Out of the 21 candidates running for U.S. Senate in Georgia’s special election race, it was the Rev. Raphael Warnock who came out on top in the money race for the first quarter.
“I think it’s because people respect our message,” Warnock told HuffPost in an interview. “I’ve been focused on this whole issue of health care for years. I’ve been fighting for accessible and affordable health care, which I see as a human right. And the COVID-19 challenge really brings into sharp focus the issues that I’ve been advocating for for years.”
Warnock is the senior pastor at the Ebenezer Baptist Church, the famous Atlanta church where the Rev. Martin Luther King, Jr. preached. He’s not the only Democrat in the race, but he has the support of the Democratic Senatorial Campaign Committee, former United Nations Amb. Andrew Young (who was a close King confidante) and former Georgia gubernatorial candidate Stacey Abrams.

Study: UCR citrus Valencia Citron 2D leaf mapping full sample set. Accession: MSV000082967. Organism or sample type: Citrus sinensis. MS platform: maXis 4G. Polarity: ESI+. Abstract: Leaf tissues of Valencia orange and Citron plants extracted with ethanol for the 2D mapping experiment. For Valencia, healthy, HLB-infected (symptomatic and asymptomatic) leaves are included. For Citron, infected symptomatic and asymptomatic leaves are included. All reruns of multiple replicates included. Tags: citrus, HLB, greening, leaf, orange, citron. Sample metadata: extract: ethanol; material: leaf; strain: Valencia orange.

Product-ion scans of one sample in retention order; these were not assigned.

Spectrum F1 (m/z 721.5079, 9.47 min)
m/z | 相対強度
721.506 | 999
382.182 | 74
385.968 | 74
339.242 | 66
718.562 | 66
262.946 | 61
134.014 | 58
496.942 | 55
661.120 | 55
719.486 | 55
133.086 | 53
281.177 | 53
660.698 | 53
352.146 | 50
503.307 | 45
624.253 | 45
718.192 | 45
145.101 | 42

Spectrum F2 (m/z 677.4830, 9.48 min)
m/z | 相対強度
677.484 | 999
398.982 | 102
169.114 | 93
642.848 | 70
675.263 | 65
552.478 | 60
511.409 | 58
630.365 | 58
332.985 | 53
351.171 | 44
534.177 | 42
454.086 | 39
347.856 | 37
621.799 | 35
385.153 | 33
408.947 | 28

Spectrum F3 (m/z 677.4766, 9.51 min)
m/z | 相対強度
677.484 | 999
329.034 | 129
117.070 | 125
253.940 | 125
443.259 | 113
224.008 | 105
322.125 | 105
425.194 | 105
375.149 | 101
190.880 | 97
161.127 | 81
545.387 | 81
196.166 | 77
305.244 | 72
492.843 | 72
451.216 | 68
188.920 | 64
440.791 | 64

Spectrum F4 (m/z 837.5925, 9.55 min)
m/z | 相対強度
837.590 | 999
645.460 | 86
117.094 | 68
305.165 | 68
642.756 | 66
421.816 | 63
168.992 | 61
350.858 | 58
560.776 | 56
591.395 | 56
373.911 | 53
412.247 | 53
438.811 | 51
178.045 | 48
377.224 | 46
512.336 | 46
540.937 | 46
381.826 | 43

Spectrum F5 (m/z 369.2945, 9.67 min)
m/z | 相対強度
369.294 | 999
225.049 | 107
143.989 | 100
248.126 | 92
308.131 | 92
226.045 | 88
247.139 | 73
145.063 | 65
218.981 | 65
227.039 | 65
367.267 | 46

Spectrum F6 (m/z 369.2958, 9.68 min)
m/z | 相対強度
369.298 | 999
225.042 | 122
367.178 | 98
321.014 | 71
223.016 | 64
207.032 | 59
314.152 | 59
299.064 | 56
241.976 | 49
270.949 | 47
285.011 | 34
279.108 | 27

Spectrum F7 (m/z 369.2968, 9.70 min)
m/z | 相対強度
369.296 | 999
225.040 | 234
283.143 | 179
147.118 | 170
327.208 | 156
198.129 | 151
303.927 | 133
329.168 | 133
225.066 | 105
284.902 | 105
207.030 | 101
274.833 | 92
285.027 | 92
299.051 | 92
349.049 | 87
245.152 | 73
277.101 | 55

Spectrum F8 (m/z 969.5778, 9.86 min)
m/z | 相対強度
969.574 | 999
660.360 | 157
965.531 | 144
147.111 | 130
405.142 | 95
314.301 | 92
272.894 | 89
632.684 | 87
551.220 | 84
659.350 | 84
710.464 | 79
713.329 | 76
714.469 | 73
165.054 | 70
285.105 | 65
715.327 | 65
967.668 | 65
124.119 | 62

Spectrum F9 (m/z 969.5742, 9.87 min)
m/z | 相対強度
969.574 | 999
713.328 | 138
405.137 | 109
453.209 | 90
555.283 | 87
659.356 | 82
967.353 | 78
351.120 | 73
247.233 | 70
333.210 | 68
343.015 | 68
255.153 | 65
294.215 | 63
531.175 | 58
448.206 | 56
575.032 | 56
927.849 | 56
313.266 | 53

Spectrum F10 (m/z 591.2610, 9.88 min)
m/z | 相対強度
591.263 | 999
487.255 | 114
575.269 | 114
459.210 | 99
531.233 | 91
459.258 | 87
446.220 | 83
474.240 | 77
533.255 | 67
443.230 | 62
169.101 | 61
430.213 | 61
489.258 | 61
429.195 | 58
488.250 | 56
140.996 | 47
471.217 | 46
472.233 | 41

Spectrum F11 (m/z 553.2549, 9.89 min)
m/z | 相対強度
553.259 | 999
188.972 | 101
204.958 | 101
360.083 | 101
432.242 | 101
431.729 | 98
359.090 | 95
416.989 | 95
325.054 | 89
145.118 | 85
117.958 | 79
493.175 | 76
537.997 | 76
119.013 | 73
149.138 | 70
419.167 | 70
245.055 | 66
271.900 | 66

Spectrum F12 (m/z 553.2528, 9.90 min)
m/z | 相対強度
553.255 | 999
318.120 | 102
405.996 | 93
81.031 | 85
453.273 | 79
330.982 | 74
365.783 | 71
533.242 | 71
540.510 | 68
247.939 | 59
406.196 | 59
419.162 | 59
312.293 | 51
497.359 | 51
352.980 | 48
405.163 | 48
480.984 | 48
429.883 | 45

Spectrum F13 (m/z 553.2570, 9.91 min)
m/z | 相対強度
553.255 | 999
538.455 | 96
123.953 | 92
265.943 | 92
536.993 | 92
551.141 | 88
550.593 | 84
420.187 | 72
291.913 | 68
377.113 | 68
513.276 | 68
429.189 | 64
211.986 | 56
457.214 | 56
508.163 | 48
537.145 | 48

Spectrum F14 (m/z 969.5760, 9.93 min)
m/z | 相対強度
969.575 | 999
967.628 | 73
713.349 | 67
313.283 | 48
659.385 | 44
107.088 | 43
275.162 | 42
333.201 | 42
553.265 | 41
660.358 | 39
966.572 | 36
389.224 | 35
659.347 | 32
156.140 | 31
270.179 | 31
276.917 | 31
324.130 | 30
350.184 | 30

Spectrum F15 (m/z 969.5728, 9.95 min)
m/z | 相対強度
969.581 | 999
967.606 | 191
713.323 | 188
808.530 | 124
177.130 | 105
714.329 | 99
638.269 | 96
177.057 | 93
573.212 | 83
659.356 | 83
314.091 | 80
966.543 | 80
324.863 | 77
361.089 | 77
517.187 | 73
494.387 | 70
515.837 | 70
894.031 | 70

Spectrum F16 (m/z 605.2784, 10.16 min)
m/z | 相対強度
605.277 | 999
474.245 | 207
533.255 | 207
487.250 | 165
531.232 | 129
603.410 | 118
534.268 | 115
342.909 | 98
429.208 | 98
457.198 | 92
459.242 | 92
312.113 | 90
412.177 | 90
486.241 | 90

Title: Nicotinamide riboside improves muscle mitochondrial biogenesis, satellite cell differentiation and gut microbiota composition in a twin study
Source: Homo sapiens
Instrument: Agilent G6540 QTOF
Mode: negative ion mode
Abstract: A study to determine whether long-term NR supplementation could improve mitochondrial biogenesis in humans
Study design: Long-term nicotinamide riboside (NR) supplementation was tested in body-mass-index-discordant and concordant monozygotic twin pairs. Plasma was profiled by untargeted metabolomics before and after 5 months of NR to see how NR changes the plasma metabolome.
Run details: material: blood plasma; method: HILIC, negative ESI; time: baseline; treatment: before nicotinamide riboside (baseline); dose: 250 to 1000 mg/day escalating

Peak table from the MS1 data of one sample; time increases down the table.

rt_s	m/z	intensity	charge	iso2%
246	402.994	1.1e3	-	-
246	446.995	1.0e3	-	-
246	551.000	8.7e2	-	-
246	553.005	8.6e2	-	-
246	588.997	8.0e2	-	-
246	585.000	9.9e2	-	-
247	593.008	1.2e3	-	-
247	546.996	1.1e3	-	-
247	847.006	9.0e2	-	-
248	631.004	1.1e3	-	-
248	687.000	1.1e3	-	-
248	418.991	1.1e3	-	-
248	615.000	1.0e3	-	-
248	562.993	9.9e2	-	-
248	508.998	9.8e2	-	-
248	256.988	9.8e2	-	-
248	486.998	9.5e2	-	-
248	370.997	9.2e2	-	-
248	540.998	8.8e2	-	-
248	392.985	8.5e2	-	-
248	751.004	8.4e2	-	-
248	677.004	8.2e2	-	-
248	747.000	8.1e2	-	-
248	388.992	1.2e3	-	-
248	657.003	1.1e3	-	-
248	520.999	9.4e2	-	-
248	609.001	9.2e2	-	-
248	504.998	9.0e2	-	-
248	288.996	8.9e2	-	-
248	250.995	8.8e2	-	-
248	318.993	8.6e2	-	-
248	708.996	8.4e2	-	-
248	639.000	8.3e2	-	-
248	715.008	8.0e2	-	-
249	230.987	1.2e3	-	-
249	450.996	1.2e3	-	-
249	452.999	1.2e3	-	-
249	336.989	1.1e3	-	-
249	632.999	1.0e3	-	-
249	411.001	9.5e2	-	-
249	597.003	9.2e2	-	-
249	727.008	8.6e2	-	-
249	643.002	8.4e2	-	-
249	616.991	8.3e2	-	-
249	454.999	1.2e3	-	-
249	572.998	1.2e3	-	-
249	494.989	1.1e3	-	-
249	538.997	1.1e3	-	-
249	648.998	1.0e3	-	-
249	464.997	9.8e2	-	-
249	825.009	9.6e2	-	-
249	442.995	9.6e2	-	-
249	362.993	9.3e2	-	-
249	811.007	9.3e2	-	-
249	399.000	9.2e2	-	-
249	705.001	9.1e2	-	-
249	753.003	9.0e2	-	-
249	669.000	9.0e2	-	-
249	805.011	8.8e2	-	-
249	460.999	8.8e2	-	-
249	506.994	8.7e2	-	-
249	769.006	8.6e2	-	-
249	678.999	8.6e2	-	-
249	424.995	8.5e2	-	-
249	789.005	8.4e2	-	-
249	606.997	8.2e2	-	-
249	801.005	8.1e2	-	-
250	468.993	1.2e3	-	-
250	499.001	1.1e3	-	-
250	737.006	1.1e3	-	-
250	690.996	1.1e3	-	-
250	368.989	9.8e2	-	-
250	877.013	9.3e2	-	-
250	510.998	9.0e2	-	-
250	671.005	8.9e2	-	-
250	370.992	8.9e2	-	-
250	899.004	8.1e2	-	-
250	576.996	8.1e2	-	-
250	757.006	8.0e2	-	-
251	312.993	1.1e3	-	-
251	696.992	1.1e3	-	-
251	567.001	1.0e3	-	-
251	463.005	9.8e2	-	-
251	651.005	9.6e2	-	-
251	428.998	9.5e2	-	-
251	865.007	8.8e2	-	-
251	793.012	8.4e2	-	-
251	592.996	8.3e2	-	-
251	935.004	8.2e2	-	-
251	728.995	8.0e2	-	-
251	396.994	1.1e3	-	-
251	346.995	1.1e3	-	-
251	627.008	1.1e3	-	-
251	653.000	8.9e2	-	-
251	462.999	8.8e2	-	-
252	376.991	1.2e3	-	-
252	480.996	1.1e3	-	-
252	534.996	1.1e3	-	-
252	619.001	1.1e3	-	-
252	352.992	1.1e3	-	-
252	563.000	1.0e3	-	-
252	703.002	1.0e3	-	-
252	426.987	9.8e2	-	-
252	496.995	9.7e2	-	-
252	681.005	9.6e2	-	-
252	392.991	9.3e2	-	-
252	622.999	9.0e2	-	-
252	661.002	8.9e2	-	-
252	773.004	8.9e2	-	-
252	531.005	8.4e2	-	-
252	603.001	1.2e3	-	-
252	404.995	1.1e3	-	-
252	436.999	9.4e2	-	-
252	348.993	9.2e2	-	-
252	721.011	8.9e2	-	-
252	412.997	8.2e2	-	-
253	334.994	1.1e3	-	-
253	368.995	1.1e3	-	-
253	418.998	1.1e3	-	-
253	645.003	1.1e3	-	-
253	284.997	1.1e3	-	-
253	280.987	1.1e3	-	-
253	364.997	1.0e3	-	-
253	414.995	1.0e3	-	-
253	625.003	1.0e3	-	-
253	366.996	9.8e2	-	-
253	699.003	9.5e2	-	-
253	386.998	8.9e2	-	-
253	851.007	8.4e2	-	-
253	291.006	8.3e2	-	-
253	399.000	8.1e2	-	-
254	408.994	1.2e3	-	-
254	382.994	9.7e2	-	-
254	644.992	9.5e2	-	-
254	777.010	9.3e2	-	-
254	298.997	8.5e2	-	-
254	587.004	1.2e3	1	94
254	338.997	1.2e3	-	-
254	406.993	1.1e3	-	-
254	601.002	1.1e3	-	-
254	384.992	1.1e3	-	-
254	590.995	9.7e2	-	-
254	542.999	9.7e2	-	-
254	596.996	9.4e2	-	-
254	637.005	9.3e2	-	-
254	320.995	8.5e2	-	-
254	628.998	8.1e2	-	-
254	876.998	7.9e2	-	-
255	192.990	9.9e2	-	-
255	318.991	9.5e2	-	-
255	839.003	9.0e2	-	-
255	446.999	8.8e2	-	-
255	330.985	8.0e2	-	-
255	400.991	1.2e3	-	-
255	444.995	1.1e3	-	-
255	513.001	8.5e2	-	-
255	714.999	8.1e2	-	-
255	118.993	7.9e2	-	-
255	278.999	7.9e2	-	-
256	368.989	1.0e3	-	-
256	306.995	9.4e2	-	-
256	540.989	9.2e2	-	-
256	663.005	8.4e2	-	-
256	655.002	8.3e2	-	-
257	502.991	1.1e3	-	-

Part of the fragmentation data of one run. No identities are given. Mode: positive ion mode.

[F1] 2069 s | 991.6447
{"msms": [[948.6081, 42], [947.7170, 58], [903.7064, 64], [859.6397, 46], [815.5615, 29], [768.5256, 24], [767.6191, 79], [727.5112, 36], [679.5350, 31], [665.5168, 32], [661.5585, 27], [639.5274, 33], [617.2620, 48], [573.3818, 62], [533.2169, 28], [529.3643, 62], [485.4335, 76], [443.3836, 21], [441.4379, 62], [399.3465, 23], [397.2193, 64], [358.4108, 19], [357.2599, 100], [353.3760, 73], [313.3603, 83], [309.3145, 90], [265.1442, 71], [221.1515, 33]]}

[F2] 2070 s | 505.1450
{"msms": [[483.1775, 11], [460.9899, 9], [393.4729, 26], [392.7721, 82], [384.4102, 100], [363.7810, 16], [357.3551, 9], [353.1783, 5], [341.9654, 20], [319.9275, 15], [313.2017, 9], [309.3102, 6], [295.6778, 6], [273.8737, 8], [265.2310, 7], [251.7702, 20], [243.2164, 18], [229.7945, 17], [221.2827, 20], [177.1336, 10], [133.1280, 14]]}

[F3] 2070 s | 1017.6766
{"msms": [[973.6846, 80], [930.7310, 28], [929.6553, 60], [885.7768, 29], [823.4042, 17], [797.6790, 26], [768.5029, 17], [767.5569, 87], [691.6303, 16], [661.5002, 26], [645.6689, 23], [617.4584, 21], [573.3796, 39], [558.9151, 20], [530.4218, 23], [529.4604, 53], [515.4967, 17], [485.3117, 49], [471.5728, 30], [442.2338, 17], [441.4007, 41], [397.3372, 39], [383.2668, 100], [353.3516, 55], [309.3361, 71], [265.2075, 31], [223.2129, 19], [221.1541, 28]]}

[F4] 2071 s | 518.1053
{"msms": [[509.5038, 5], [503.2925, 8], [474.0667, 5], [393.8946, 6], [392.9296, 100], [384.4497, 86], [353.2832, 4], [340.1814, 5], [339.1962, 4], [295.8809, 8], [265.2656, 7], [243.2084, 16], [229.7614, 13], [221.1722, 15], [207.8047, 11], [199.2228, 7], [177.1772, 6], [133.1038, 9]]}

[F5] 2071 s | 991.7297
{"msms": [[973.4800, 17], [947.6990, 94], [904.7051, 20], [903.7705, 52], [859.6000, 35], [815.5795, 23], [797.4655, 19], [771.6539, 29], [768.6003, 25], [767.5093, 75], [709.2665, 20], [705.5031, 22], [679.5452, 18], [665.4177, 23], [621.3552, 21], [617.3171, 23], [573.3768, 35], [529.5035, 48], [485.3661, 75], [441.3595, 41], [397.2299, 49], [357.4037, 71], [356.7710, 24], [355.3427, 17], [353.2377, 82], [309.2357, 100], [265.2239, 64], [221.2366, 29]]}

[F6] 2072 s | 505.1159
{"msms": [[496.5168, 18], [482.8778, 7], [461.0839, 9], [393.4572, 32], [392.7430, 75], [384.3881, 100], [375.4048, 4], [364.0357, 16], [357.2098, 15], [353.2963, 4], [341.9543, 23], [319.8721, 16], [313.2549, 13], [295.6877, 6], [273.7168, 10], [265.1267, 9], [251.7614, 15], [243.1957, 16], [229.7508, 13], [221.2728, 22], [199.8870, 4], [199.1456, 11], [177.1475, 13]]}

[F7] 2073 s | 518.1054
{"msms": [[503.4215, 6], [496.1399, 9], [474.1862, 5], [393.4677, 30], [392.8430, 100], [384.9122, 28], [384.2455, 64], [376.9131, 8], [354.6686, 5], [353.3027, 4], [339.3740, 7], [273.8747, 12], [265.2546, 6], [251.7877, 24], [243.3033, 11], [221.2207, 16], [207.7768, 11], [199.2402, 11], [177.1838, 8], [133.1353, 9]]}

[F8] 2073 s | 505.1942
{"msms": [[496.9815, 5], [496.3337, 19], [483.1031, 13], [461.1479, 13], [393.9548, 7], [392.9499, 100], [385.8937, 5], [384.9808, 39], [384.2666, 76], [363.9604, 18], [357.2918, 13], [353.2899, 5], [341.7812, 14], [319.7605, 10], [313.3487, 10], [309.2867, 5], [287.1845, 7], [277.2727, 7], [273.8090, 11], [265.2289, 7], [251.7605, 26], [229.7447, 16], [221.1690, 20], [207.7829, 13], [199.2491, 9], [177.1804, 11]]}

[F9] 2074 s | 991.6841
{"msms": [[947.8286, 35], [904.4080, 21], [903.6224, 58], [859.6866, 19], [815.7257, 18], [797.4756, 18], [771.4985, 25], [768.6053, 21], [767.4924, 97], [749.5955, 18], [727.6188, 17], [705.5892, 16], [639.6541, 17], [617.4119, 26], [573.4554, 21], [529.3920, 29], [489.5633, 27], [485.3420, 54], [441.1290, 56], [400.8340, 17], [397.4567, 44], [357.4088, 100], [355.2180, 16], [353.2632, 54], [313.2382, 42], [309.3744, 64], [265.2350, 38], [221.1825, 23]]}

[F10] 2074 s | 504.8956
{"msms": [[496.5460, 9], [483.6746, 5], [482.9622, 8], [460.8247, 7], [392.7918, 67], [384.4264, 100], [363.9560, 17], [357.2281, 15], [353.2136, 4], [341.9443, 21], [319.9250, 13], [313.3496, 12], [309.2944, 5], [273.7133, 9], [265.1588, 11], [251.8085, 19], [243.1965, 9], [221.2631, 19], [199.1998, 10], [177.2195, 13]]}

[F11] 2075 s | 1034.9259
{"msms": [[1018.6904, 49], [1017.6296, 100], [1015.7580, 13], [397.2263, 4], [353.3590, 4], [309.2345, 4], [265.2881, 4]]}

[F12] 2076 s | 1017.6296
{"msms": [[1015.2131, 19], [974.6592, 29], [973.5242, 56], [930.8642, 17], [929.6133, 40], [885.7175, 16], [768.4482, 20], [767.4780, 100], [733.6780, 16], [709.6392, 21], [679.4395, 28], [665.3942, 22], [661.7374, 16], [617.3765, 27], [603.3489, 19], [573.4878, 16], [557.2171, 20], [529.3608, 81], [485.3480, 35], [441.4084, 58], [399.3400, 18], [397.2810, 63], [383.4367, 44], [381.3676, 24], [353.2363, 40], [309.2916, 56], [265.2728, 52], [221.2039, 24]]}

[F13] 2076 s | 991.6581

Gov. Brian Kemp (R) appointed Loeffler to the Senate seat after Republican Johnny Isakson resigned last year, but she will have to fight to keep the position in the November special election. All candidates, regardless of party, will be on the ballot together. If no one receives more than 50% of the vote, the top two vote-getters will be on the ballot for a runoff in January 2021.
Loeffler has been wrapped up in a scandal for dumping millions in stock in the days and weeks after attending a private briefing on the coronavirus for senators. Members of Congress are barred from trading on non-public information that they get during their official duties.
Warnock called Loeffler’s actions “deeply disappointing.”